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Our view: Experiential tourism the way forward

On Sept. 8, the rock group Metallica played the Alerus Center and drew an attendance of 16,970. It was one of the largest concerts ever in Grand Forks. For four days in September, the unique Cirque du Soleil musical "Crystal" performed at the Ral...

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On Sept. 8, the rock group Metallica played the Alerus Center and drew an attendance of 16,970. It was one of the largest concerts ever in Grand Forks.

For four days in September, the unique Cirque du Soleil musical "Crystal" performed at the Ralph Engelstad Arena, adding some artsy culture to the mix.

Keith Urban played a concert at the Ralph last week. On a Sunday evening during the school year and sandwiched between all sorts of local events, the country music star packed the house.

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Friday, 1980s star Rick Springfield will perform at the Alerus Center.

In a span of roughly six weeks, Grand Forks will have hosted four concerts - greatly ranging in genres - that will have drawn thousands of visitors to town.

Those music events don't include those who gathered for UND hockey, football or volleyball. They also don't include the huge crowd that converged on Grand Forks for the combined Potato Bowl/homecoming festivities in September.

Nor do they include the massive Wild Hog Grand Forks Marathon, or various events held at the Empire Arts Center, the Chester Fritz Auditorium or elsewhere.

The point?

Grand Forks has plenty to offer visitors, and these offerings are helping the community combat otherwise stagnant sales tax numbers.

Sunday, the Herald reported that spending in local bars and restaurants is up this year . Since Grand Forks has a quarter-percent tax on prepared food, on-sale beverages and lodging, it's easy to track the trend, which is up 10.74 percent over last year. That is bucking a national trend, which shows that as retail sales have slowed, it has been accompanied by a drop-off in spending in bars and restaurants.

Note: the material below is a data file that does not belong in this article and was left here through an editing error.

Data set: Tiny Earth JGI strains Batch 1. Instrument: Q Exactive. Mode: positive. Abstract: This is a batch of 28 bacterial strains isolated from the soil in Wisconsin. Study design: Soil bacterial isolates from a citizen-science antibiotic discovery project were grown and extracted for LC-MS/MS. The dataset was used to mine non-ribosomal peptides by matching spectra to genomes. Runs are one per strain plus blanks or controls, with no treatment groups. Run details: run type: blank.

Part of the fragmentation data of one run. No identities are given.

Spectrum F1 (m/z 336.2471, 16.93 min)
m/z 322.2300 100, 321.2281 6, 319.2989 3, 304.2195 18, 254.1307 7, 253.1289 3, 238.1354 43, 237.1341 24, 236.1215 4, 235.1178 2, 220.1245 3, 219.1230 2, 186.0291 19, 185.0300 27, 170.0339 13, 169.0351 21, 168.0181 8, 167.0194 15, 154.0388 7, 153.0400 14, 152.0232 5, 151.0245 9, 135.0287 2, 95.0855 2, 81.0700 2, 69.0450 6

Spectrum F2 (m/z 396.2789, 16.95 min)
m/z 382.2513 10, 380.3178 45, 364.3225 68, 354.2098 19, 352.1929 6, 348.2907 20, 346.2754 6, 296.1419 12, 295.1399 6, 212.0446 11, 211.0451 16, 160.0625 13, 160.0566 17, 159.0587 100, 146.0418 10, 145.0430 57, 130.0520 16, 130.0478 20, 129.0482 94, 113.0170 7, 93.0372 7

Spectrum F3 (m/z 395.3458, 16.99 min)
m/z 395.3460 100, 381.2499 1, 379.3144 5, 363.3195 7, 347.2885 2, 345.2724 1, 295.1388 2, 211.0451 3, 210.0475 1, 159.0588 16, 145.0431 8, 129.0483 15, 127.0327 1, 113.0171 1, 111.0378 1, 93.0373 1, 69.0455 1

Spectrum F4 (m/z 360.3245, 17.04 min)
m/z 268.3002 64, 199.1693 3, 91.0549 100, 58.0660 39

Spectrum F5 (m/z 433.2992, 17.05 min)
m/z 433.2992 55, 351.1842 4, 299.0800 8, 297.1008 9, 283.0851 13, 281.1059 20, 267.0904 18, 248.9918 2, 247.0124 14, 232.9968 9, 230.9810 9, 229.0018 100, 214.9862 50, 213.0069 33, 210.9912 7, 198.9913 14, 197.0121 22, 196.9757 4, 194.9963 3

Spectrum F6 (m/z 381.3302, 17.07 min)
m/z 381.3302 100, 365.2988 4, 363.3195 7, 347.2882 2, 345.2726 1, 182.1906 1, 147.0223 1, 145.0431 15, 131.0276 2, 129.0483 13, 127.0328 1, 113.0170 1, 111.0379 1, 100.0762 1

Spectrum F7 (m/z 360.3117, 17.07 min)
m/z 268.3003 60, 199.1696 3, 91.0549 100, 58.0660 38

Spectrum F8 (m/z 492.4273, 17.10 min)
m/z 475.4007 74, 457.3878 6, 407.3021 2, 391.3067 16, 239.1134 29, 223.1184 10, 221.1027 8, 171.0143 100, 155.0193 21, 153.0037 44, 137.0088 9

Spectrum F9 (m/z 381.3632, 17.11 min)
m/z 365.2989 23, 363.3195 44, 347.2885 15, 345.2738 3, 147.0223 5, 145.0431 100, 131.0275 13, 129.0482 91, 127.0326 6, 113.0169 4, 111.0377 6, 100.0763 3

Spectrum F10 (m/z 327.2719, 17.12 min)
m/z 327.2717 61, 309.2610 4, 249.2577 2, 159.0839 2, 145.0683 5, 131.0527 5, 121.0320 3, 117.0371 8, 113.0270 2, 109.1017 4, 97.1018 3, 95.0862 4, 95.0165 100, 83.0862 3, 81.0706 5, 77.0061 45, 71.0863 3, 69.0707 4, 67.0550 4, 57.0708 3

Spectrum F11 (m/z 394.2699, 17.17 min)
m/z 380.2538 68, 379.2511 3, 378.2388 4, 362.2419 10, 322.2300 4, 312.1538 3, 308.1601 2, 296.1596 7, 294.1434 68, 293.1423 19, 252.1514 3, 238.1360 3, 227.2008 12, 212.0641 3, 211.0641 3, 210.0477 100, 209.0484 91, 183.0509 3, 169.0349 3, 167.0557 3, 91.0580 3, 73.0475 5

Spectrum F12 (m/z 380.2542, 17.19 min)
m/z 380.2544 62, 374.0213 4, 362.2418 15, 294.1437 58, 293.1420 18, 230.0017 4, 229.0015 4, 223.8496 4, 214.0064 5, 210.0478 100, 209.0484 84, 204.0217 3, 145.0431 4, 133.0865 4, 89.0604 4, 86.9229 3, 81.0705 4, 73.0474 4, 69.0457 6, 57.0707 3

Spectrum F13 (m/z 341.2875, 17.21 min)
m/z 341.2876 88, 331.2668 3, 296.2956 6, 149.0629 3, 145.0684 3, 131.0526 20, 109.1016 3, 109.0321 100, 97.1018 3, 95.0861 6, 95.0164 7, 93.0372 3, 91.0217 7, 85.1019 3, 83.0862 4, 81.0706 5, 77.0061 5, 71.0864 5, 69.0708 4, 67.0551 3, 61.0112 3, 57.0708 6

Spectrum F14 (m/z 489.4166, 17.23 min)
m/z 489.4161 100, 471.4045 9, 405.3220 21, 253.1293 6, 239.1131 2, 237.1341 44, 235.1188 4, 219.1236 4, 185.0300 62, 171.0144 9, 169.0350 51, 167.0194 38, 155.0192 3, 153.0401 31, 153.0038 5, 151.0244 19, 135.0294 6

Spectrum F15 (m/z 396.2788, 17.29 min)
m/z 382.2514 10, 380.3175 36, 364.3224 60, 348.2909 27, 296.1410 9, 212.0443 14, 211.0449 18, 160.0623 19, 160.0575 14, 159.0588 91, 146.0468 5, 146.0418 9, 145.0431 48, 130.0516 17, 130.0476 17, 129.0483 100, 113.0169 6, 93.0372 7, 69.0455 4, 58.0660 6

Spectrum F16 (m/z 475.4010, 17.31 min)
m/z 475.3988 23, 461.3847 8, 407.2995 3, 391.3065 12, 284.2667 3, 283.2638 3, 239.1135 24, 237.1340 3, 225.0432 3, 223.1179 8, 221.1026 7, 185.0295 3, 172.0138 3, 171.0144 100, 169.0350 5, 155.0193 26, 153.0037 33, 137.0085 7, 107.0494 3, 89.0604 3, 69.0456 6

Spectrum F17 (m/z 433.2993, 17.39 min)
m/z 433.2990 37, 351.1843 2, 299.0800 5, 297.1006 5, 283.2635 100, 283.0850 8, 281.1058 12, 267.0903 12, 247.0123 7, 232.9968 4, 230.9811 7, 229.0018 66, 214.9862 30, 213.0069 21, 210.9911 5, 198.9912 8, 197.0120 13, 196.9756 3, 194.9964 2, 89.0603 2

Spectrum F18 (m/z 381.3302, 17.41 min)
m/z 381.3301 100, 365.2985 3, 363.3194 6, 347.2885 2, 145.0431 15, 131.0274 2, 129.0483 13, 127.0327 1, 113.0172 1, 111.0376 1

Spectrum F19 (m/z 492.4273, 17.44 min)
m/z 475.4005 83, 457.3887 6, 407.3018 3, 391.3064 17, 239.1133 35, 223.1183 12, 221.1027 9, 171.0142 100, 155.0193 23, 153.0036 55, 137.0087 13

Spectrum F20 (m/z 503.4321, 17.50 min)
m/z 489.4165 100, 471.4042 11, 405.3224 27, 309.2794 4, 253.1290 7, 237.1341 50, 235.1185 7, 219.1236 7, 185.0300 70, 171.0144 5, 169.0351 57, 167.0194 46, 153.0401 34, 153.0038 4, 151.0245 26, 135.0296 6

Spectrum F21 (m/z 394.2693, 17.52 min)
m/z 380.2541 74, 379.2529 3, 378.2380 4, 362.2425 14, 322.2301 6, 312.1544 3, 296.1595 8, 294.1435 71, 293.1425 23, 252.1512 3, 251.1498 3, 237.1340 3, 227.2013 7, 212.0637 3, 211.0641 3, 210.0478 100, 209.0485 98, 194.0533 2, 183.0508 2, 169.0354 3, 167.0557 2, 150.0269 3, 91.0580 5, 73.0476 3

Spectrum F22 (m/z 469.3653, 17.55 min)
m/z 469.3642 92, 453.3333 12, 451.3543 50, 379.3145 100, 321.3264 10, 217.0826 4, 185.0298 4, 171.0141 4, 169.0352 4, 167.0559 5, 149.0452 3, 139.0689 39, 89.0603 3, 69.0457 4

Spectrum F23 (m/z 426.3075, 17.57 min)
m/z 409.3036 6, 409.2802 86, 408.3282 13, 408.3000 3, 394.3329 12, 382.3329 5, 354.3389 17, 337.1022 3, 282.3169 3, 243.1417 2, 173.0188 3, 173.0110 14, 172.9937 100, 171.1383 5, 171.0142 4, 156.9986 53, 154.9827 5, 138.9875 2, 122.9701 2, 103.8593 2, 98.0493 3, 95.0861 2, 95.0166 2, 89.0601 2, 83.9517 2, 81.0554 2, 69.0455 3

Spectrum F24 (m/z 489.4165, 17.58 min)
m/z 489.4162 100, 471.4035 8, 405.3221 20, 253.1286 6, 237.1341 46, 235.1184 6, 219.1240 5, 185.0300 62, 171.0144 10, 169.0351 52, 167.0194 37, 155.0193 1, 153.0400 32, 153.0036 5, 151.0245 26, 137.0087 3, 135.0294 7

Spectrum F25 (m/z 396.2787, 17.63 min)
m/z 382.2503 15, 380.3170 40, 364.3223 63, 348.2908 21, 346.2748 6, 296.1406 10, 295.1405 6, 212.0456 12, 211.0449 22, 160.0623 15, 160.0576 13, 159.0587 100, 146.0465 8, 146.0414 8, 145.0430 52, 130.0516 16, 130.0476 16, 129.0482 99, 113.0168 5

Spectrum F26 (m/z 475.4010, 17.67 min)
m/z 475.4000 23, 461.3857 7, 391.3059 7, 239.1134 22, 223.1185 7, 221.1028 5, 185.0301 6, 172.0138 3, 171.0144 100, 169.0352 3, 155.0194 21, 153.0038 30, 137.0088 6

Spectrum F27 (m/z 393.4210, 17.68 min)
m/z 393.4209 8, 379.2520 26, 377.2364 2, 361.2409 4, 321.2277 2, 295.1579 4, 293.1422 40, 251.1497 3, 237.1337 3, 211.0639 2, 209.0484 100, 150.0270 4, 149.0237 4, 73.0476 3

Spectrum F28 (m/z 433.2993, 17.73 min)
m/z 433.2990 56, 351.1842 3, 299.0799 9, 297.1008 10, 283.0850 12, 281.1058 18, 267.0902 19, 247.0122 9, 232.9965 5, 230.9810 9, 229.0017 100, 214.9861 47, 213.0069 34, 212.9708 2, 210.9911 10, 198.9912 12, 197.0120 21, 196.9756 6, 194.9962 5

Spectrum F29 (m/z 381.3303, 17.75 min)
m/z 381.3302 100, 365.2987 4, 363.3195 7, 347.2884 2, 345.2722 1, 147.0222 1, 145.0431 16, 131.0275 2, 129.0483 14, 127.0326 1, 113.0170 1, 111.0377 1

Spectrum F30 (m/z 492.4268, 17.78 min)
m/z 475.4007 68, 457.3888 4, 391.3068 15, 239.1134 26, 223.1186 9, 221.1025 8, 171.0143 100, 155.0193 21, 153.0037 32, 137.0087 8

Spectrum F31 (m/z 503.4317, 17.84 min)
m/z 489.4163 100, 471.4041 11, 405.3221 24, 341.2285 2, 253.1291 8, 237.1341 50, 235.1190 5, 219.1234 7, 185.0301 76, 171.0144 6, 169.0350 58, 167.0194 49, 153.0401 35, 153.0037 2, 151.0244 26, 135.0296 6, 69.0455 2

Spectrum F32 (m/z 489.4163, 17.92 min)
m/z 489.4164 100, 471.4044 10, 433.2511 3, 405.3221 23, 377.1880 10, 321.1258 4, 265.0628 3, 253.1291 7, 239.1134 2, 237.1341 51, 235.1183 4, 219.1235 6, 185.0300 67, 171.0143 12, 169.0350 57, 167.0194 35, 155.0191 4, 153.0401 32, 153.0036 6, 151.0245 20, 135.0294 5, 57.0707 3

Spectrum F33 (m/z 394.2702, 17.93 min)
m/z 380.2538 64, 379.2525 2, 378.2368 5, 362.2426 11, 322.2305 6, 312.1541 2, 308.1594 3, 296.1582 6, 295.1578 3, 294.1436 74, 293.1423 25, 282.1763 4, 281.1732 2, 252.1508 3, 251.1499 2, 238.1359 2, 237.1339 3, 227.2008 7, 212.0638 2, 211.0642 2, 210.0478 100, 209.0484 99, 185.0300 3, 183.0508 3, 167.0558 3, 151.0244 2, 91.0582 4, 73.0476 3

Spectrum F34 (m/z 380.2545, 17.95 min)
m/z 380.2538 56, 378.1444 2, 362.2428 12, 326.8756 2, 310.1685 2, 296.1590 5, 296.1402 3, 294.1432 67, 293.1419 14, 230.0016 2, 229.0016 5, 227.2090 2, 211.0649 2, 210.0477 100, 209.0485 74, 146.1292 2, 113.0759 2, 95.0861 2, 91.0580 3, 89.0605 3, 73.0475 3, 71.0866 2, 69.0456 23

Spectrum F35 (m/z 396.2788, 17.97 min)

The numbers also help counterbalance some disturbing data from September that showed second-quarter taxable sales in North Dakota were up by 10 percent but down 11.75 percent in Grand Forks.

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So according to hard data and all sorts of anecdotal evidence, Grand Forks is seeing a decrease in traditional retail tourism, thanks to the Canadian-U.S. exchange rate and the closing of important stores in the city. Yet the city's tourism is getting a boost via its increase in experiential tourism - specifically those great events that continue to come to Grand Forks.

Julie Rygg, executive director of the Greater Grand Forks Convention and Visitors Bureau, noted how the city has been "incredibly busy" and credited the busy schedules of the Alerus Center and Ralph Engelstad Arena.

Grand Forks isn't blessed with traditional tourism opportunities. Moving forward, that doesn't really matter, since experiential tourism can be based on just about anything beyond typical sightseeing.

It's good to know that Grand Forks, perhaps more than any city its size in the region, is capitalizing on a trend that we are convinced is not a fad. Credit is due to the local venues, as well as those who are promoting these great events in the city.

Yes, experiential tourism is helping save the day in Grand Forks, and it should continue to be the focus in the future.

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